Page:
The best way to close Guantánamo, he says, is to file criminal charges against detainees who can be prosecuted and release the rest. "Everyone is looking for a perfect solution to an intractable pair of choices," Mr. Denbeaux says. "There is no magic bullet."
What makes the issue so difficult is trying to maneuver around controversial past US actions at Guantánamo – harsh interrogations and alleged torture, bypassing the Geneva Conventions, use of coerced statements to justify further detention, military commissions with stripped-down due process protections. "Everybody is ... trying to make policy and determine issues out of a half dozen absolutely disgusting aberrations," Denbeaux says. "Somehow we want to both convict these people and separate ourselves from the evil we did to them."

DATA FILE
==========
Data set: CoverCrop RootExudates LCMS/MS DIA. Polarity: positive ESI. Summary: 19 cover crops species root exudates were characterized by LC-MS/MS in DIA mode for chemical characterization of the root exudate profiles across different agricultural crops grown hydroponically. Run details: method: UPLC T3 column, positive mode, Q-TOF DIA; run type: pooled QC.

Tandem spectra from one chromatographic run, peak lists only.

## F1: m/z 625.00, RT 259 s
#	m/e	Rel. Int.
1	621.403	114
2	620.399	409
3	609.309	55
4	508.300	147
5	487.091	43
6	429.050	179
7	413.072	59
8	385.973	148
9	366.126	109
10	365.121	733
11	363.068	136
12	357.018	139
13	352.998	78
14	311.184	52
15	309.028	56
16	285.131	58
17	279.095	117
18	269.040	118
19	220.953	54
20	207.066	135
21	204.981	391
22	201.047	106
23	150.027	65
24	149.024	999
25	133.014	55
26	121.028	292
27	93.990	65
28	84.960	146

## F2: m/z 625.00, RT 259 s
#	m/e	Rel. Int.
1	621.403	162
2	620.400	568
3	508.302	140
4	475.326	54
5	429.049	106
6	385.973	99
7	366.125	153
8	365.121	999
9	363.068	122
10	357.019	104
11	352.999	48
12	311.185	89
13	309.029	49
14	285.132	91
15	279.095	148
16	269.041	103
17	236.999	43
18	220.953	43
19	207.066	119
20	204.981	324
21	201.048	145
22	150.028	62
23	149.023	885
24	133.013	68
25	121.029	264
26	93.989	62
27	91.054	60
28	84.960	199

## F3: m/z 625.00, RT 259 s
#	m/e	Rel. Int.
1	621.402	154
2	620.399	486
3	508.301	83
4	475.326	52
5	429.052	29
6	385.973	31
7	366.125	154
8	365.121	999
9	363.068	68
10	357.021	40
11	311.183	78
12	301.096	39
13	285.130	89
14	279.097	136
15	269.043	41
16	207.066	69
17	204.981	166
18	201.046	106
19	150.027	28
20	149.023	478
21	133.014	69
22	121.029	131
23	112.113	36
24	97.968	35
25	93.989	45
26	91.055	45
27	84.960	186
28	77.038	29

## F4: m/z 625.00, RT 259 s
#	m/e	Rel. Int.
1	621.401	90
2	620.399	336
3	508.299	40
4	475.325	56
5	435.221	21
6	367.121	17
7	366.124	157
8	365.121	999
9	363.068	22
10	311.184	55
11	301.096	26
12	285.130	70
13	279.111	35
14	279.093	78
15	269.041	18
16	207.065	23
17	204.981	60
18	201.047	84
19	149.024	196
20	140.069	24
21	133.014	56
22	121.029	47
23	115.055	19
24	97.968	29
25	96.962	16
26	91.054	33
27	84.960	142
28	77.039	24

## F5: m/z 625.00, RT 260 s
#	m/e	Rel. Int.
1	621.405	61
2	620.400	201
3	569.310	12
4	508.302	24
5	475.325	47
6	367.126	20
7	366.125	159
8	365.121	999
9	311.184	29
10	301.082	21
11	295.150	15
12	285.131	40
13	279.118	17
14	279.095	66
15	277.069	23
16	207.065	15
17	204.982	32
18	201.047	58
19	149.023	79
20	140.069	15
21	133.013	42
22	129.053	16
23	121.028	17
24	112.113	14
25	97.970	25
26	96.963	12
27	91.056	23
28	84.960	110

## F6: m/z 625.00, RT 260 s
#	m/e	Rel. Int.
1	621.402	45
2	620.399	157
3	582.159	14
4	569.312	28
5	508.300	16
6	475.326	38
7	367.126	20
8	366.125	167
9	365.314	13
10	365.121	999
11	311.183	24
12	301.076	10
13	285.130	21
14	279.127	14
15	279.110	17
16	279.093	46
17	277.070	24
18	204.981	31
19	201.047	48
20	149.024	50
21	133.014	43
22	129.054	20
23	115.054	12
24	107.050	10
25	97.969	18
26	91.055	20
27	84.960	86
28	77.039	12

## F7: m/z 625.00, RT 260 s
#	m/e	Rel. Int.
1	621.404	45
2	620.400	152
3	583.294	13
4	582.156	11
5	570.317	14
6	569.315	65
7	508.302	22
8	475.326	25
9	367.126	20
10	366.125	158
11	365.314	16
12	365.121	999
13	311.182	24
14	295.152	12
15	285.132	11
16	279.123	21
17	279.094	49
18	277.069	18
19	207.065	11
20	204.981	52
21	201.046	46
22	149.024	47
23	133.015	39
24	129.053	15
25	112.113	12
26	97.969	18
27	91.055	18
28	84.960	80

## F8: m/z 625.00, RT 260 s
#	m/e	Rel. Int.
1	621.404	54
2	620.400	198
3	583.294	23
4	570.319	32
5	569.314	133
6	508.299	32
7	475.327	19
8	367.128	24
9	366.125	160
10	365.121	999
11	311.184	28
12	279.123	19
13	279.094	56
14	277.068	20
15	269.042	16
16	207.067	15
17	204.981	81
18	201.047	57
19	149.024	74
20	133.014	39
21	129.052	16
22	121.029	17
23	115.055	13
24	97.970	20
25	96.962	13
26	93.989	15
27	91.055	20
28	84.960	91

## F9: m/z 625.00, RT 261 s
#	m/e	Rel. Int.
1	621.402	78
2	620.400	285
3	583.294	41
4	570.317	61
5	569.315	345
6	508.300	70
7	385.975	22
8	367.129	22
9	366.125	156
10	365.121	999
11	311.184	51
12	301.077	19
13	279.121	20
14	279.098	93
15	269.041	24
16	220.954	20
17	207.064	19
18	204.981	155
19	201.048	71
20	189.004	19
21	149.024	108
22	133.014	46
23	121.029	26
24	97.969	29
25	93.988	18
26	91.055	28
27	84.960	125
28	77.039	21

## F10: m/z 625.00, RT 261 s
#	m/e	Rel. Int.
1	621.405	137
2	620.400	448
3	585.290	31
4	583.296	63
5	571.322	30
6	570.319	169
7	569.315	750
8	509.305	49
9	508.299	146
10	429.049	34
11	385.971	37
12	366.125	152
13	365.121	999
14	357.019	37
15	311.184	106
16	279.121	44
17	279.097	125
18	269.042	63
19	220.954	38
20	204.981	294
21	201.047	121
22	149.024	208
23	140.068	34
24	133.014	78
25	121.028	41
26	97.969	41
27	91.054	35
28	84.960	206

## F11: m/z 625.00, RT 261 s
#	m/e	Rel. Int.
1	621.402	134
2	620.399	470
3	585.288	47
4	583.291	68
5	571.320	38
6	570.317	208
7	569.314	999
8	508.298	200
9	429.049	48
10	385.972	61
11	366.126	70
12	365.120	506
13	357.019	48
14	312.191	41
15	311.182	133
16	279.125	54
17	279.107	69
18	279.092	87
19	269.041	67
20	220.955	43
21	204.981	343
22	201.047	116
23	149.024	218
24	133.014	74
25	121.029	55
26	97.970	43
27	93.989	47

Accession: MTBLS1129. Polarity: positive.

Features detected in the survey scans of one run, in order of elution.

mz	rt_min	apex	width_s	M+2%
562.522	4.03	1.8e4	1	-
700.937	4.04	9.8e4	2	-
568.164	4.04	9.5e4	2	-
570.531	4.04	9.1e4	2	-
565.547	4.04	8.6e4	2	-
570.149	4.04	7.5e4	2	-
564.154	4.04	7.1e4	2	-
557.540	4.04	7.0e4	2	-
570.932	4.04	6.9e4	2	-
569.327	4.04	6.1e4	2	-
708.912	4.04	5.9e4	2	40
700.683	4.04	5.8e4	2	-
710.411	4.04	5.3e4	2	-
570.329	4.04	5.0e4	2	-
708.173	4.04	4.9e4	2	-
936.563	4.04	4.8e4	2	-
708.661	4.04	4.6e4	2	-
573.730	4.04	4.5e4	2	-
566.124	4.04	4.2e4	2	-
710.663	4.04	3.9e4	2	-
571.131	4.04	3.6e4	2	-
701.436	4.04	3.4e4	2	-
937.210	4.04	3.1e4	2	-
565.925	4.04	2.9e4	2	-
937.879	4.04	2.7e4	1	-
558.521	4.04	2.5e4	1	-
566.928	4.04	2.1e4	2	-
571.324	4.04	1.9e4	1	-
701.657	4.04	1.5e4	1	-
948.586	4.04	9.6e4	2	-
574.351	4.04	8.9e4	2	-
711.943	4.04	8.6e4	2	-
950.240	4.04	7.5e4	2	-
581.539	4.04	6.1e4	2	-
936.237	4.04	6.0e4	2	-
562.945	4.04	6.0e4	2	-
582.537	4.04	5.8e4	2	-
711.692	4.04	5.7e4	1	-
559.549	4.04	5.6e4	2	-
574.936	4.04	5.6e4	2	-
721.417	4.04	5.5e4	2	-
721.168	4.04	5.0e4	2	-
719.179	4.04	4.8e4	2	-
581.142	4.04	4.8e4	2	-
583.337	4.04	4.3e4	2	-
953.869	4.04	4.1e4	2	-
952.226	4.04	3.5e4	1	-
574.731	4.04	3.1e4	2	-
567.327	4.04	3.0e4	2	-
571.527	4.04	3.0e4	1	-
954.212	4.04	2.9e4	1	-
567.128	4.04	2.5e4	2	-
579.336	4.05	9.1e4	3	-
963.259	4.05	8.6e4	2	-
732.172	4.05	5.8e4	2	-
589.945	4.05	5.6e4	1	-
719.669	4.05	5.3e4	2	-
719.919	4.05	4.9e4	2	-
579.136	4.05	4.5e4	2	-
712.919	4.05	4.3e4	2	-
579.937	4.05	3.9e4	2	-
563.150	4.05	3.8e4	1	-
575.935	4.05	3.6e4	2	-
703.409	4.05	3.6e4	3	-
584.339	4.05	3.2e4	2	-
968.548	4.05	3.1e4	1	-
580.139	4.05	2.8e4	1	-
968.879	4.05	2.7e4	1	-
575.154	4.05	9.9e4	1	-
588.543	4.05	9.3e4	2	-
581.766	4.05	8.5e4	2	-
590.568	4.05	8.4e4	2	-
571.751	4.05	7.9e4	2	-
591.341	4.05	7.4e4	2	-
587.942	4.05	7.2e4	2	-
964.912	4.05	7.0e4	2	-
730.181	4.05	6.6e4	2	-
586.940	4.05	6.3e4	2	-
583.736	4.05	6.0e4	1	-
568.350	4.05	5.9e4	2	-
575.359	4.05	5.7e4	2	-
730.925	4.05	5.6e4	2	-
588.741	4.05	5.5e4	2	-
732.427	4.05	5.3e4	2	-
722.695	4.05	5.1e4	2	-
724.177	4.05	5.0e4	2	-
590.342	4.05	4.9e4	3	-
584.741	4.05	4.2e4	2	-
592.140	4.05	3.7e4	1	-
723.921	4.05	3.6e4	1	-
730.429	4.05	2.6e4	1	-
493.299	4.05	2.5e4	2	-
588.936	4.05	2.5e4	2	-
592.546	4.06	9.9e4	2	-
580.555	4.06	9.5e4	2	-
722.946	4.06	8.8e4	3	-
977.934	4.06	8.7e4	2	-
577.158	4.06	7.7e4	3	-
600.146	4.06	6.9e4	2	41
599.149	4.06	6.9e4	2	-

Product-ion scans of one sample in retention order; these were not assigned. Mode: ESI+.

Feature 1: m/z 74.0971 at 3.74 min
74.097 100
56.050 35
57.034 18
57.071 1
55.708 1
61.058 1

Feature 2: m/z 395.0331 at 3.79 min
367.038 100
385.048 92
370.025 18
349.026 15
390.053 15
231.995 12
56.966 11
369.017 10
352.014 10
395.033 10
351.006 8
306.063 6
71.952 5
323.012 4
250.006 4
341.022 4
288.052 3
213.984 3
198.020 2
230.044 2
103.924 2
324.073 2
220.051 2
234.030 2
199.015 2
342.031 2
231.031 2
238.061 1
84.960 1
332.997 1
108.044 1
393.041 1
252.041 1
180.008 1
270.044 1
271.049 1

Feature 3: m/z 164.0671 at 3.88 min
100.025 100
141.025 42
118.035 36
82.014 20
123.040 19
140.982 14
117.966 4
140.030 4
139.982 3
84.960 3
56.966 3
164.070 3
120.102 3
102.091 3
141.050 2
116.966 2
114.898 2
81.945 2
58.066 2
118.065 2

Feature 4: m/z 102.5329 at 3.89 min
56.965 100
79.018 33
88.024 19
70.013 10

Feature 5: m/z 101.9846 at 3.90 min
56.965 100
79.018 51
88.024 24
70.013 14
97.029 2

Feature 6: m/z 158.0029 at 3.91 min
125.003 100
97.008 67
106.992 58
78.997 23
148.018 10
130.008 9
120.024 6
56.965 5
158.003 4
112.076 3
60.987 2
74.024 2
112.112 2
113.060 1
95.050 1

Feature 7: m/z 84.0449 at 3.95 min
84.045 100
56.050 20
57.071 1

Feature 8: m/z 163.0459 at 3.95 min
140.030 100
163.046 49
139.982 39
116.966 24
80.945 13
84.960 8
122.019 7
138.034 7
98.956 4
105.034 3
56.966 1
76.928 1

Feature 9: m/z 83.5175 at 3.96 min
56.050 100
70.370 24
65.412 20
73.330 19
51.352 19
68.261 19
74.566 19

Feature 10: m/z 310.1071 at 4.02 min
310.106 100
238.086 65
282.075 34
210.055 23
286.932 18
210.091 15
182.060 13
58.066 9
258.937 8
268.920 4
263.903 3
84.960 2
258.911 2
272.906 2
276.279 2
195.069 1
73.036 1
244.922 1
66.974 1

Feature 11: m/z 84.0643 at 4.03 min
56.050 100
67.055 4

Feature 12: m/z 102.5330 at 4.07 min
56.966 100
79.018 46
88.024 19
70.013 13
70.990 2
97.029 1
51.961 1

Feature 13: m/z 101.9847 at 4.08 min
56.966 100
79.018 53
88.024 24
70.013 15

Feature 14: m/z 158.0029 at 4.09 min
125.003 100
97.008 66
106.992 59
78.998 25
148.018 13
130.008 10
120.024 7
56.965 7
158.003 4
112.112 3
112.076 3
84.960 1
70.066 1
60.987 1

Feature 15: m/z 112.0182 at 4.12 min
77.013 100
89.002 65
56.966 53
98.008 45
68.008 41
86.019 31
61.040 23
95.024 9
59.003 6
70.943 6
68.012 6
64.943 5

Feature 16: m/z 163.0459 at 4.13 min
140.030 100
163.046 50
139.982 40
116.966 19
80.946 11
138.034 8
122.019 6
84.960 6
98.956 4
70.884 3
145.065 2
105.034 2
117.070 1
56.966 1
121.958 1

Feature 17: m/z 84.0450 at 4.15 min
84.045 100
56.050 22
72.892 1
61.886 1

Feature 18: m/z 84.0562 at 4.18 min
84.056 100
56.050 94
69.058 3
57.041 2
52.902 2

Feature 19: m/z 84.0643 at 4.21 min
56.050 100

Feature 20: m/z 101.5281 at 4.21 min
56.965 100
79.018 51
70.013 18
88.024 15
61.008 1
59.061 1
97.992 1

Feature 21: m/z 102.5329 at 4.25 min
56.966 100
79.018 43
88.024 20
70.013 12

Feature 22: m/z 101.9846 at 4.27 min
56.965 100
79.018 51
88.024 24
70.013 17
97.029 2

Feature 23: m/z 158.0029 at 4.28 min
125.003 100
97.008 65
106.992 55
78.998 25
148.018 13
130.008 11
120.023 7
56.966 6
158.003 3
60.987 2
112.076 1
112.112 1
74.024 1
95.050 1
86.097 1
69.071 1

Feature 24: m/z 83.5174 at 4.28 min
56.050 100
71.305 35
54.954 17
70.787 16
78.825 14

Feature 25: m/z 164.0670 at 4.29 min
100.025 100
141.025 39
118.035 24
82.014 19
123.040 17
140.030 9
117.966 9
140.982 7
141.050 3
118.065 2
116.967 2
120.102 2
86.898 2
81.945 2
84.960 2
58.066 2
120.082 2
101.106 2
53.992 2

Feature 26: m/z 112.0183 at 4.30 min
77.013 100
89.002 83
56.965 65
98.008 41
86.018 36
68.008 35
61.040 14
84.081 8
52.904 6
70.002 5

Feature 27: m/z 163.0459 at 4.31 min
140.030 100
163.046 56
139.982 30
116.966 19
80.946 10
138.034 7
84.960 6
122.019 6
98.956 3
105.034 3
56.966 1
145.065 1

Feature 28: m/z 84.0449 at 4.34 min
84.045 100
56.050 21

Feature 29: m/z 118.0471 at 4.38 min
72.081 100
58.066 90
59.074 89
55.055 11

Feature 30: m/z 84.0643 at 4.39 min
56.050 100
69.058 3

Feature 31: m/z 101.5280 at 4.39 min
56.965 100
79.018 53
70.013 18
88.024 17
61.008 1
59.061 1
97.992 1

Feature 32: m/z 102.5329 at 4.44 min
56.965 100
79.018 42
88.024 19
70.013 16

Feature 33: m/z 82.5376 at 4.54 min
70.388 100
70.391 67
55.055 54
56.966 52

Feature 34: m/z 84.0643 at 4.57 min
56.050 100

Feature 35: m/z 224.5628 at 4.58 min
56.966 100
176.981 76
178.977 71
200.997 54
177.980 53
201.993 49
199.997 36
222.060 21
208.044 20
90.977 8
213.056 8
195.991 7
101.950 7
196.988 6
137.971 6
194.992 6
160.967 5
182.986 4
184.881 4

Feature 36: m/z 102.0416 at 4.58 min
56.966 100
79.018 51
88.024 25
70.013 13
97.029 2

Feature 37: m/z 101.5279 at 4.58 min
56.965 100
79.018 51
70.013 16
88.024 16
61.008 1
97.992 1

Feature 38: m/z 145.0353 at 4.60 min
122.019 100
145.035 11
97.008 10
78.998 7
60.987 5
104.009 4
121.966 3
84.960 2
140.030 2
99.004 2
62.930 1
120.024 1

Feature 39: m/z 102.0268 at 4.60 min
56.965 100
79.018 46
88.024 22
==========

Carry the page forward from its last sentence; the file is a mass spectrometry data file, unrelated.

Many human rights advocates and detainee lawyers are urging Obama to turn a new page. "The most expeditious way to close Guantánamo is to announce as a matter of principle that 'charge or release' is going to be the methodology for sorting through these cases," says Shayana Kadidal, managing attorney of the Guantánamo Project at the Center for Constitutional Rights in New York.
Prosecution may not be possible
Other analysts warn of the potential consequences of trying to force the prosecution of cases built on evidence tainted by coercive interrogations or torture.